The Relative Combat Power Matrix

by Capt Robert F. Wendel

There is no recipe that guarantees sound tactical decisions, but having a technique for analyzing a tactical situation isn’t a bad idea. Thinking about maneuver, firepower, protection, and leadership can provide a sound start.

These factors of combat power are not new to Marines, in fact each one is deemed a critical aspect of combat power by our current doctrine. Now that we have defined what we are looking for, it is time to set up a simple system designed to find our relative combat power. The relative combat power matrix is a simple and quick technique designed to help commanders develop their courses of action. In it we use the dynamics of maneuver, Ɵrepowr, protection, and leadership to evaluate each force. We will then match our strengths to his weaknesses, and this will lead us to significant factors that will increase our chances for victory. These significant factors in turn lead us to tactics and techniques that will maximize our strengths in comparison to the enemy. For a demonstration of how this works, I will start with a simple scenario. I am a rifle company commander, and my company is reinforced with a squad of engineers and a section of Dragon missiles. My mission is to destroy the forward security element of an enemy motorized rifle battalion. The enemy unit consists of 9 BTR-OOs, 4 T-72s, and 2 BRDMs. I am defending in a sector 1,500 meters wide by 400 meters deep. The terrain is similar to Quantico, and there is one two-lane paved road running the length of my sector. In my terrain estimate I have concluded that the strip formed by the road and 50 meters to either side is the only terrain negotiable by vehicles. Now I will begin filling in the relative combat power matrix. (Figure 1). In the maneuver box I shall insert our greatest strength and weakness, in comparison to the enemy. 1 have determined that our greatest strength is that we are free to maneuver within the entire sec tor. Our greatest weakness is a slow speed in comparison to his armored vehicles. The enemy is hindered by being roadbound but has high speed. The significant factors I determine are: (1) I own the battlefield; he owns the road. (2) Once he gets past me I’ll never catch him. In the firepower box our strength lies in the large number of short-range antiarmor weapons we possess, such as our Dragons and AT4s. We are weak in long-range fires in comparison to the enemy. The enemy’s greatest strength lies in the large volume of long-range heavy weapons fire he has with his armored vehicles. This leads me to two significant factors: (1) I must get close to kill him. (2) If I am fixed in place, he will overwhelm me with his fires.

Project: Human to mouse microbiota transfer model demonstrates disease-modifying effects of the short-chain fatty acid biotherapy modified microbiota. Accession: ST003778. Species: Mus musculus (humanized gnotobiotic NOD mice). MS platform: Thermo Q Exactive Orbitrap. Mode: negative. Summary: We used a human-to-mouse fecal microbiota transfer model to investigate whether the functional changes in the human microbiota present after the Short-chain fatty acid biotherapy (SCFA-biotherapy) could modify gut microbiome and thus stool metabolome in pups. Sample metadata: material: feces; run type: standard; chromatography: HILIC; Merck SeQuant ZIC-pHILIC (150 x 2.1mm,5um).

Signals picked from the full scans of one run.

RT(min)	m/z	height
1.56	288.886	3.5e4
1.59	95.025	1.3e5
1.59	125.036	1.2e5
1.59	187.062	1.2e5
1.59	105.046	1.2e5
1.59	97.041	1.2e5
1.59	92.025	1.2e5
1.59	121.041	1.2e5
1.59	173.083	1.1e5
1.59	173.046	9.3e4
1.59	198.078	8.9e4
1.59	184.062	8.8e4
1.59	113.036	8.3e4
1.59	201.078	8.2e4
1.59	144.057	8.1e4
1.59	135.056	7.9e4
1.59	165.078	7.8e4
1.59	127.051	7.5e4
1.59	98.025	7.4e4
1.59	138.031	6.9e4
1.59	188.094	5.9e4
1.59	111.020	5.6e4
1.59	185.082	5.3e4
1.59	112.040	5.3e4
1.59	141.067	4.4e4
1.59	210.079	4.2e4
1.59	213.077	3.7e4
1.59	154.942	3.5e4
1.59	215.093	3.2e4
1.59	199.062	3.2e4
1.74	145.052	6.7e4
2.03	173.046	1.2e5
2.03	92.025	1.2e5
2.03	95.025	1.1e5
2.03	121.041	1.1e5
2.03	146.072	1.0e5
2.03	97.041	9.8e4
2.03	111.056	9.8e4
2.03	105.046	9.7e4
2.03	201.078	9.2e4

In the protection block I determine that stealth is our greatest asset; flakjackets and fighting holes are no match for massed firepower. The enemy’s weakness is in his ability to detect us from a moving vehicle, especially if he is buttoned up. Once he dismounts I am at a disadvantage since he will have both infantry support for the close fight and heavy weapons for suppression. This leads me to two more significant factors: (1) I should limit his visibility to the road. (2) I must kill him before he dismounts and can fight infantryman to infantryman.

Leadership is the fourth dynamic we evaluate. Here we evaluate the unit, its commanders, and doctrine. Early in batde there will not be enough data to input here, but as we get to know our enemy we will be able to fill in his weaknesses.

Now I must translate my six significant factors into tactics and techniques for the commander to consider. To do this I must take each significant factor and ask what this means to me:

* He owns the road: Take it away with various obstacles, such as mines, craters, and abatis.

* I can’t catch him: The obstacle must be heavy enough to block him. Attack in depth so he can’t reinforce his breaching attempt.

* Get dose to kill him: Think surprise, ambush.

* If I am fixed, I will be overwhelmed: Defend in sectors, not battle positions. Mobility is the key.

* Limit his visibility: Button him up with supporting arms.

* Kill him before he dismounts: Coordinated attack with multiple ambush sites and volley fires. Integrate fires for quick kills on BTRs.

Using the relative combat power matrix, I have come up with techniques and tactics that will help us accomplish the mission. These in turn lead us quite clearly into a course of action. A glance at these techniques show that there is nothing new or revolutionary here. In fact, all of the techniques are taught in the introductory tactics courses in The Basic School. What this matrix has done is to provide a tool to help the commander concentrate on the significant factors that bear upon this tactical problem. It helps the commander to evaluate his enemy in a logical and orderly fashion. It also helps to weed out unsuitable techniques quickly, allowing the commander to concentrate on the feasible techniques. The relative combat power matrix is neither a recipe for success, nor a system to stifle imagination; it is simply one more technique at the commander’s disposal-one that can help him win in battle.